If you’re like most people, email overload is a problem. No matter what business or industry you work in, emails are pretty much the go-to method of communication for most people. And that’s not counting the other junk that comes in through email, like newsletters and spam.
I wouldn’t say I like email overload a lot. Some people have 1,000+ unread emails in their inboxes (I’ve seen it on-screen shares, okay), and it doesn’t affect their productivity, which is fine! I can’t deal with that though—which is why I’ve been at inbox zero (meaning zero unread messages, not an empty inbox—more on this later) for at least the last couple of years now.
So how do I do it? I’ll show you.
Table of Contents
What is email overload?
Simply put, email overload is a term used to describe what’s essentially the inability to keep on top of emails. Usually, it’s work emails specifically, but it applies to personal emails too.
This overwhelming backlog of incoming messages in your email inbox can be a mix of important messages, marketing emails you’re subscribed to, conversation threads with co-workers or friends, and more.
For me, being able to manage this email overload has done wonders for my work-life balance. Why? because I’m spending way less of my time trawling through my inbox and can focus on high-value tasks. This means I’m more productive and efficient (and reduces the likelihood that I have to work overtime to catch up on work).
Why is email overload a problem?
It increases your general workload. Every unread message in your inbox represents time. It could be seconds or it could be minutes—but the time it takes for you to click on that email, read it, and respond to it (or delete it) will add up.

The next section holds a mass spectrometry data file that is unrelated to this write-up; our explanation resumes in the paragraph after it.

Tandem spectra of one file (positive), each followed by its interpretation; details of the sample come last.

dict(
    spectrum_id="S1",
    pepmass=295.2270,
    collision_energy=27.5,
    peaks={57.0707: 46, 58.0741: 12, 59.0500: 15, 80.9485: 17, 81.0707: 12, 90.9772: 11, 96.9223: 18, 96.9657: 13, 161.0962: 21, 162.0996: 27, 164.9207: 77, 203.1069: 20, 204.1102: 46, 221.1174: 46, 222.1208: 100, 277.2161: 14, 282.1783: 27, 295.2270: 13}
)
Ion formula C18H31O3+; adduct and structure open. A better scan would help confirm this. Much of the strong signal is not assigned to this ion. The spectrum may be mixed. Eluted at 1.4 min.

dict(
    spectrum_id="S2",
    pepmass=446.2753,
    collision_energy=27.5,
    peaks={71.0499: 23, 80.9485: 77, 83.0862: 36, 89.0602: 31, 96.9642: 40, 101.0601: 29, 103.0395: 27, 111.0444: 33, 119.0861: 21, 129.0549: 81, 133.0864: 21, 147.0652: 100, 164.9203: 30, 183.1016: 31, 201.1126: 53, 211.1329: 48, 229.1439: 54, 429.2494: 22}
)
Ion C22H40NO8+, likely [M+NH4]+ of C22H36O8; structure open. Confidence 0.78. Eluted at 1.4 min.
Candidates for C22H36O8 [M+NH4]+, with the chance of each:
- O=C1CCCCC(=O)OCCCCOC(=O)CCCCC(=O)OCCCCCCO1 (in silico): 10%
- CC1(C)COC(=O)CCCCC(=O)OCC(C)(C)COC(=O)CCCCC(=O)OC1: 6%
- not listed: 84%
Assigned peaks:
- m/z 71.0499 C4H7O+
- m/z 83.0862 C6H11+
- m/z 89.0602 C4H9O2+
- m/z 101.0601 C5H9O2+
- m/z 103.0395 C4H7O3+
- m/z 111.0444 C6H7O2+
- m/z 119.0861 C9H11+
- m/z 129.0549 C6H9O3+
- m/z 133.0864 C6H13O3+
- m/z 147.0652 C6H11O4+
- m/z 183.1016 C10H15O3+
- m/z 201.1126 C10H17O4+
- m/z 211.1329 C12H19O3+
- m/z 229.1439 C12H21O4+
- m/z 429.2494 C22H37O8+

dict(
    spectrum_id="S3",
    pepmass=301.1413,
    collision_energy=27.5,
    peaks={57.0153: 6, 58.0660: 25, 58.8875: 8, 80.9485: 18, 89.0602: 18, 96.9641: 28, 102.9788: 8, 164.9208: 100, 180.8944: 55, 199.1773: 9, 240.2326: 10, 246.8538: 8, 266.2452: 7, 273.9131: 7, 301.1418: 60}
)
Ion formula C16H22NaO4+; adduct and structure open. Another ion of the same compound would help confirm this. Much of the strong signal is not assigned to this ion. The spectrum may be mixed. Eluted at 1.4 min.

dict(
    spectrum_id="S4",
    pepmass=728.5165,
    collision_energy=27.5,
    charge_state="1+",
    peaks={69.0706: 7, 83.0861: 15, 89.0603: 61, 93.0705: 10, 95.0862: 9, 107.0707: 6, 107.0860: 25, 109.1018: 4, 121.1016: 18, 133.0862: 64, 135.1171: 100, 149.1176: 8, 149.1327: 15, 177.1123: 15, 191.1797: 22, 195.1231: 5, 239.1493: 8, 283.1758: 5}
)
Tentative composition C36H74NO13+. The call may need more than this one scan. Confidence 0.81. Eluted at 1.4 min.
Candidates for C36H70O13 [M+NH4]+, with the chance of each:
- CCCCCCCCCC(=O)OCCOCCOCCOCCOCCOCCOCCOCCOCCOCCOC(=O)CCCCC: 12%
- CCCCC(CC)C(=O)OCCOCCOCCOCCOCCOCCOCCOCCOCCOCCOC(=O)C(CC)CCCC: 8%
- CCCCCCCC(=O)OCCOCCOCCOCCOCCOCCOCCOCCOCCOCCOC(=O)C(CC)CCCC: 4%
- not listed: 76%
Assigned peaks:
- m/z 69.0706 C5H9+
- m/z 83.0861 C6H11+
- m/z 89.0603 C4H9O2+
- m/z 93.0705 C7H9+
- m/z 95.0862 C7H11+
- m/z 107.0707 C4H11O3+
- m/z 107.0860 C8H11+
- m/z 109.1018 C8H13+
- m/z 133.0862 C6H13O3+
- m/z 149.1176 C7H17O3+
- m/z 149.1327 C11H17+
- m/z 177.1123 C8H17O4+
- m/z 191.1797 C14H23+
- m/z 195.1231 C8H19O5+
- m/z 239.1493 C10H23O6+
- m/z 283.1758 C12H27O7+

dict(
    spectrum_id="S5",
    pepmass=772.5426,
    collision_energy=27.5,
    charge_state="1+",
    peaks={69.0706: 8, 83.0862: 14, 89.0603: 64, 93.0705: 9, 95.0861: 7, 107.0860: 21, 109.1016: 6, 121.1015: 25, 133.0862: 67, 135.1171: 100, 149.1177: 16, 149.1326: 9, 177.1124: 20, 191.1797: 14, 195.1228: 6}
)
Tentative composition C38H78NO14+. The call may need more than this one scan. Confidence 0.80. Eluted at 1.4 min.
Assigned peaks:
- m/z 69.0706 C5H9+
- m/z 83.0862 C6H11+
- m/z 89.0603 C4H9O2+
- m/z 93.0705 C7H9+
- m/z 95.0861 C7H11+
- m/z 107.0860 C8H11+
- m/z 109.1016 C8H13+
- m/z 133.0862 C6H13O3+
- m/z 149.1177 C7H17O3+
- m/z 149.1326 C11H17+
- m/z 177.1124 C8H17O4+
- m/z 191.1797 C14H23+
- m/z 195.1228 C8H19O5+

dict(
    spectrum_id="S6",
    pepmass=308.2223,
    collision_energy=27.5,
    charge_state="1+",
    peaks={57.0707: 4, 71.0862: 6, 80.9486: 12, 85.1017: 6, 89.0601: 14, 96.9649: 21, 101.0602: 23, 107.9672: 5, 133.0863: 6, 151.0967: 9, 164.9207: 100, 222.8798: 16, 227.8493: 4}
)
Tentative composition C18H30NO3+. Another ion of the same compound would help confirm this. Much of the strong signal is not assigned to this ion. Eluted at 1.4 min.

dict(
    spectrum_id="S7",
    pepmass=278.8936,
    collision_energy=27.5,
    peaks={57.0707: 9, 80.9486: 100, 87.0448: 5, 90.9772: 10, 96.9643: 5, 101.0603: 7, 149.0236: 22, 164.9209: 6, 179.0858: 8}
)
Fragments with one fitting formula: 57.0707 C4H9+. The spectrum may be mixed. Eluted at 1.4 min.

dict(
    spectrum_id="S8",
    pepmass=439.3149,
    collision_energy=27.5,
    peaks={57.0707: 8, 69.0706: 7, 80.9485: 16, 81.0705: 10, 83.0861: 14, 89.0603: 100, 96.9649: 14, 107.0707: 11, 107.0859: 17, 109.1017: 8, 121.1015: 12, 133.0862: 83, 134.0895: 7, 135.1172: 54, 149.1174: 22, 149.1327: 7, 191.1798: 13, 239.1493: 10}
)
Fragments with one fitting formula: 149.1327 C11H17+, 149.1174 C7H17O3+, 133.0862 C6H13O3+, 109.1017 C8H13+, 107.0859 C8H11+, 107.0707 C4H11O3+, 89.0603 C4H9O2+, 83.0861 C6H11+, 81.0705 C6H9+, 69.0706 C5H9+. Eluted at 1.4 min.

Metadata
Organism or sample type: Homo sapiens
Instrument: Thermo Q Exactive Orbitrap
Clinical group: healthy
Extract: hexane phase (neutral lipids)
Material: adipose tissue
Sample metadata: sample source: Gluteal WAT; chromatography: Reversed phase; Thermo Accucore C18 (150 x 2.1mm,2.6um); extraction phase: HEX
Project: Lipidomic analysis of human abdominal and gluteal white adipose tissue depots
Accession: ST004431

When you’ve got hundreds or thousands of emails, it does, trust me.
The nefarious thing about email overload is that you don’t really notice it until you realize you’ve barely made any headway on your to-do list and it’s somehow gotten longer. It’s all because of emails.
It saps your productivity:
Okay, I lied above. I said the nefarious thing about emails is that they can do a number on your workload. That’s not the only sneaky (negative) impact it can have. You also won’t notice email overload until you’ve burned through half your work day just going through emails. No matter how good your project management skills are (and I like to think mine are decent), watching those new emails continuously unroll in your inbox can sometimes feel like a Sisyphean task.
It increases the likelihood that you’ll lose information:
When you constantly get new messages flooding your inbox, the old stuff gets pushed down.
And if you receive an important email or follow-up but don’t check your inbox in time, it’s easy to lose track of it. There is a relatively simple way to solve this one and have more effective communication habits, which I’ll get to in the tips section below.
Ways to manage E-mail overload
Allot time for e-mail management
Create time to read and respond to your emails. The longer you wait to do the needful, the messier your inbox becomes. It leaves a bad impression on the sender when you take ages to respond to their message or even fail to respond at all. Depending on your email load, consider setting aside 5 – 10 minutes in the morning, afternoon, and evening to sort through your inbox.
Avoid the temptation of checking your email on impulse, especially when working. As mentioned earlier, it will take time before you can regain your composure and continue with what you were doing before you received the new email notification.
You don’t have to open every email in your inbox. There are some that you can identify at a glance. Quickly scroll through your inbox, select any unwanted messages, and delete them.